Vodafone Group CEO Vittorio Colao has been asked an innocuous question at a Morgan Stanley financial analyst’s conference in Barcelona. He was asked if the company consider selling ‘non-core’ assets in Australia, the Czech Republic, and Hungary – all countries where Vodafone is involved in a joint ventures.
Colao gave a reasonable reply: “We constantly check with possible parties interested in some of our less core assets. We would consider sales but we are not distressed sellers so therefore we must sell at full value. Otherwise we keep them and manage the cash,” Reuters reports him as saying.
That was enough to set things going. Elements of the Australian press – and in particular Fairfax Media – immediately exaggerated this and took it a step further, saying that Vodafone is considering a sale of Vodafone Hutchison Australia (VHA – its 50:50 joint venture with Hong Kong’s Hutchison) and is speaking to potential buyers.
That is drawing a rather long bow, based on Colao’s remarks. It doesn’t take much. It is hardly news that Vodafone would sell at the right price. Virtually anybody will sell virtually anything if offered enough money.
Vodafone Australia was forced to respond to the reports, saying that Colao referring to the “general principle” that Vodafone was open to potential changes, but that this was a “generic statement and was in no way intended to imply we have specific plans for any Vodafone local market.”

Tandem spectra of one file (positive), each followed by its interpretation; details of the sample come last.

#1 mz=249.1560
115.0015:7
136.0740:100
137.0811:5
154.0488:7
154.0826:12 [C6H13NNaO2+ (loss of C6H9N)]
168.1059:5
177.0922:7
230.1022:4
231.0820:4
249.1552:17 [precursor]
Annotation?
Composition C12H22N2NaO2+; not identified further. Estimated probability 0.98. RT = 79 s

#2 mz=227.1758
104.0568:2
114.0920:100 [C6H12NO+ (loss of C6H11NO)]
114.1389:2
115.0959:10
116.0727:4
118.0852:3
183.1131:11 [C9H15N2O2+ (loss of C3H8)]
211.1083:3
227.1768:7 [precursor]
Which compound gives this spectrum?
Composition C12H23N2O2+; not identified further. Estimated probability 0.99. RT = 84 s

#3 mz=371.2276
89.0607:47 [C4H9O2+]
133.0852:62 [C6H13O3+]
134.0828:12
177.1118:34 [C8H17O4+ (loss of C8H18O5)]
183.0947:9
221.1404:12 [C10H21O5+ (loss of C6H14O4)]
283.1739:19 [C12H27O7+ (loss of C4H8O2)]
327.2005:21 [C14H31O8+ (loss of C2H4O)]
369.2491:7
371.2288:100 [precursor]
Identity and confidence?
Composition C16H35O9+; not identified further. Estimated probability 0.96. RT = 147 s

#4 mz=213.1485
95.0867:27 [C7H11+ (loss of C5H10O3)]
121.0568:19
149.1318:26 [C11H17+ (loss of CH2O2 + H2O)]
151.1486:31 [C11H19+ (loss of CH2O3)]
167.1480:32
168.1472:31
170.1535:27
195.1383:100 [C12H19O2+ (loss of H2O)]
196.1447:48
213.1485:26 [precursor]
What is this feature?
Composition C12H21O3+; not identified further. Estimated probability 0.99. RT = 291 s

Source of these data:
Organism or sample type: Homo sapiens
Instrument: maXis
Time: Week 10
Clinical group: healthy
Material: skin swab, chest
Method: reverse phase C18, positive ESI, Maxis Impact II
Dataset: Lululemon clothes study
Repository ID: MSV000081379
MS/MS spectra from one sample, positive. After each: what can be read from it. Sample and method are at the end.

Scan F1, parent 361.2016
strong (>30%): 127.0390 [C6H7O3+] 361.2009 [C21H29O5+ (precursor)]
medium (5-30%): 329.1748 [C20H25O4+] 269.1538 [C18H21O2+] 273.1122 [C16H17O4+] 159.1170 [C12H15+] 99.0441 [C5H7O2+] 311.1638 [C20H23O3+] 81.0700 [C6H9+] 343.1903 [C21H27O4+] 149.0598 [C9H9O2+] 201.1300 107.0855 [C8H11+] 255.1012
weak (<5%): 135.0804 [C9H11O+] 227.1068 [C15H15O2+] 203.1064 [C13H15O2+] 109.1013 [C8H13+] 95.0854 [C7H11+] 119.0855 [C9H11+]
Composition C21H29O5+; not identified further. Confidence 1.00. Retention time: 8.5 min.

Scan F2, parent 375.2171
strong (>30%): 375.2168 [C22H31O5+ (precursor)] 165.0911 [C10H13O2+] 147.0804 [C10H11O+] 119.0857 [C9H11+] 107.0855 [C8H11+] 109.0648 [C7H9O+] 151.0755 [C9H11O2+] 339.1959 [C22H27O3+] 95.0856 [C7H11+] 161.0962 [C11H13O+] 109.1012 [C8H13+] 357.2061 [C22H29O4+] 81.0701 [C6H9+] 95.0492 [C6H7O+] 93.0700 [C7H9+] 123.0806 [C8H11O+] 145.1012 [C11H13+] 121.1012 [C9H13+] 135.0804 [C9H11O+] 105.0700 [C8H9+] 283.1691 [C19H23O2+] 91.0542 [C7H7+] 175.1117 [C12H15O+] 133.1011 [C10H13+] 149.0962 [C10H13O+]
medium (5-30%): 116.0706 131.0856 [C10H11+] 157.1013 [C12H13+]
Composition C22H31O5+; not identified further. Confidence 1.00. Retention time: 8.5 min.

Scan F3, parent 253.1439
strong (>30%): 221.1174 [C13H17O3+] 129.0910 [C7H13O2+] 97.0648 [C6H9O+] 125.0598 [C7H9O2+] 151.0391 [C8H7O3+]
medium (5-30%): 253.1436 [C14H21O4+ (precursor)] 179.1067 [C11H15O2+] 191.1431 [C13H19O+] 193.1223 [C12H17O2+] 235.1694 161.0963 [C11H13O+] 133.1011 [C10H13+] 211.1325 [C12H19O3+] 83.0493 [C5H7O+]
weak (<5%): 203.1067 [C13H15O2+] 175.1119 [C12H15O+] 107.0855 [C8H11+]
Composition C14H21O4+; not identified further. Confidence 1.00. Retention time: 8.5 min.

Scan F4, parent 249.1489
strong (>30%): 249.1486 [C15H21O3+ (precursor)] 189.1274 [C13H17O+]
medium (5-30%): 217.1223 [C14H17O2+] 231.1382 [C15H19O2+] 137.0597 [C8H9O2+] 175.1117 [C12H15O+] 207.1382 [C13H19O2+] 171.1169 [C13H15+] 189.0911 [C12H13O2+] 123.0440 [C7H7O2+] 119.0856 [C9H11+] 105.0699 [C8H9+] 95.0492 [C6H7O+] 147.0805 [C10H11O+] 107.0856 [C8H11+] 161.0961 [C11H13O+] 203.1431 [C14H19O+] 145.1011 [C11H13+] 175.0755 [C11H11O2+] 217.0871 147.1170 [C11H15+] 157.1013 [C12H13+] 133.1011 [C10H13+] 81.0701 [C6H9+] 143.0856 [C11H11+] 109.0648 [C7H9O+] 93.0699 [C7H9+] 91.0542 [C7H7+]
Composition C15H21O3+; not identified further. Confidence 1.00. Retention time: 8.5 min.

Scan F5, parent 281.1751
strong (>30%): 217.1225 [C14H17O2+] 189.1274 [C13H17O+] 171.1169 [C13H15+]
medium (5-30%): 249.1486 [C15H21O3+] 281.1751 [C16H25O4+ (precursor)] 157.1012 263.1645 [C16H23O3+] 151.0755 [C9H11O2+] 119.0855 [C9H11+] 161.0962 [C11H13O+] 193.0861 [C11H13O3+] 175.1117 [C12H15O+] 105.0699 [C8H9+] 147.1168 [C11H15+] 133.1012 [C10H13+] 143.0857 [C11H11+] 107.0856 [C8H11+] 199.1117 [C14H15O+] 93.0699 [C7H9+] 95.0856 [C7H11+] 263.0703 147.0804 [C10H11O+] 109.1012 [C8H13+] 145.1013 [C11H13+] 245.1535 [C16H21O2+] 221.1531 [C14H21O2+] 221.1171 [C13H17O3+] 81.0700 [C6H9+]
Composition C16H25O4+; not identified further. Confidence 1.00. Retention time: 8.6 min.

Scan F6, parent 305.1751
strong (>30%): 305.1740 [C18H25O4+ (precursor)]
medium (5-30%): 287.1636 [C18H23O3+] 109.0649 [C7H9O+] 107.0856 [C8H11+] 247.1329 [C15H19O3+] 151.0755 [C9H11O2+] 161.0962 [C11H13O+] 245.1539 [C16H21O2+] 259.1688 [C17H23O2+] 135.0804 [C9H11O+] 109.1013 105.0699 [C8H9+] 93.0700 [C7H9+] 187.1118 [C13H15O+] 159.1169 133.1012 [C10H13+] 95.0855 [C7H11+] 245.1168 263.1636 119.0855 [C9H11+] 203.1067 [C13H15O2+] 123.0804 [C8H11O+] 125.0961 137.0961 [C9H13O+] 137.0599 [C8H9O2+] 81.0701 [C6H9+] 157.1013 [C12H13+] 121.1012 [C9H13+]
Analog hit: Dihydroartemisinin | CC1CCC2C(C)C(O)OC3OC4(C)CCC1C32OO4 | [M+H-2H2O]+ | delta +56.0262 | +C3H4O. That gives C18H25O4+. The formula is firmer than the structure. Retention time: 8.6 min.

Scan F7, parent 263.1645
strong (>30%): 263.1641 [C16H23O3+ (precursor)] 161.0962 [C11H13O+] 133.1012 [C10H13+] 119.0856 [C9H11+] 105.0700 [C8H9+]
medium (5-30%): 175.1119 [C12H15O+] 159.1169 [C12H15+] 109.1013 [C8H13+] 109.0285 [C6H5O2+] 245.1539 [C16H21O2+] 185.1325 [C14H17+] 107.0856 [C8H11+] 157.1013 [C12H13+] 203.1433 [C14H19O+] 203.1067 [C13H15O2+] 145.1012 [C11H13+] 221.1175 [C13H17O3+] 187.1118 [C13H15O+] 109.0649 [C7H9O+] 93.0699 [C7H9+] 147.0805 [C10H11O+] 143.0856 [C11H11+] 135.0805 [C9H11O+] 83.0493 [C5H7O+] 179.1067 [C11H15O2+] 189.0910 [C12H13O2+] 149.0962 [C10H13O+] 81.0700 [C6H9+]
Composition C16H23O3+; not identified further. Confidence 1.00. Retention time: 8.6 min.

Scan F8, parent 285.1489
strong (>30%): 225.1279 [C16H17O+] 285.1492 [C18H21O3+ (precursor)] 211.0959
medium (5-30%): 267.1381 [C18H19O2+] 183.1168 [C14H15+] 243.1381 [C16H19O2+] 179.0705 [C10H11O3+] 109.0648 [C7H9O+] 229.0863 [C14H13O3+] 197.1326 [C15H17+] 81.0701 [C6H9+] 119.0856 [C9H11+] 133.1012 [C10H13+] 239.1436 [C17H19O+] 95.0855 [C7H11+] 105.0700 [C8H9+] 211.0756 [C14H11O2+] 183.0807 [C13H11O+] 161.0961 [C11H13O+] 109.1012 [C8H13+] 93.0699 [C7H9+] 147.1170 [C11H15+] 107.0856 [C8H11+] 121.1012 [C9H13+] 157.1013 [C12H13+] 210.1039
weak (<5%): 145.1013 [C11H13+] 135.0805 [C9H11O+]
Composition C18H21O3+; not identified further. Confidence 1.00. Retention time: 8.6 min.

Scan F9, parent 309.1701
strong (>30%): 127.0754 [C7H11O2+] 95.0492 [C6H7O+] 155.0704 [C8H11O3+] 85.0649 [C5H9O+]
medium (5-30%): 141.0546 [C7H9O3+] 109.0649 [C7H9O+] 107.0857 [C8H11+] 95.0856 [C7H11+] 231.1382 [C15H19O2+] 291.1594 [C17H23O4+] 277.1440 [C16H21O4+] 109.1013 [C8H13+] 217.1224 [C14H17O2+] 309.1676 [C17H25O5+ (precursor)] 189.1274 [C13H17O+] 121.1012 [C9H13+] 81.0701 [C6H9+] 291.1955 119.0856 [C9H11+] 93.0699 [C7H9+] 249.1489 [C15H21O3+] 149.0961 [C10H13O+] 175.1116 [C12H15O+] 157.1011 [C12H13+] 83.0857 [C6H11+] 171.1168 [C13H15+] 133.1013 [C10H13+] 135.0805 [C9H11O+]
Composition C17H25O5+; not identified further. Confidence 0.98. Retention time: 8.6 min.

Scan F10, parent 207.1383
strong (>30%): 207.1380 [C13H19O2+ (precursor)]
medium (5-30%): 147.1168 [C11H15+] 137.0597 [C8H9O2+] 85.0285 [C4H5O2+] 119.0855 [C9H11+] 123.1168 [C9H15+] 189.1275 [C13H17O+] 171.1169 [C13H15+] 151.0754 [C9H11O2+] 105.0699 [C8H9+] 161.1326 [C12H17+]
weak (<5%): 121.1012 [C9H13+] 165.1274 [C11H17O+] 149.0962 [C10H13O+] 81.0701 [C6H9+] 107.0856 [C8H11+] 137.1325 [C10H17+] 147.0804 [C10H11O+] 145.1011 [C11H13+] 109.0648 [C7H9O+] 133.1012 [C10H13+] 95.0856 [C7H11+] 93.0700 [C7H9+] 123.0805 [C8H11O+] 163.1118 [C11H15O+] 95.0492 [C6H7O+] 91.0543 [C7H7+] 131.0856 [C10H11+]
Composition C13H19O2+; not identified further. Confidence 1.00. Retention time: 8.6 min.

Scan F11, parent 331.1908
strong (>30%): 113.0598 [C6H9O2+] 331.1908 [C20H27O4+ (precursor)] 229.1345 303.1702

Speculation has been rife for years that VHA would be for sale at the right price, or that one of Vodafone or Hutchison would sell out to the other, or to another party. iTWire has often commented on this. But, despite Colao’s comments, nothing has changed.
Both Vodafone and Hutchinson have constantly stressed they are in it for the long run, that they are working well together, and that they are not considering selling out. The two companies have invested over $2 billion in recent years to improve Vodafone’s Australian network, which still suffers from what the company calls “reputational issues” after the ‘Vodafail’ network meltdown of 2011 and 2012.
Trouble is, it doesn’t much matter what Vodafone says. As the kerfuffle over Colao’s comments shows, just a few words will ignite the flames, and all the denials in the world will not douse them.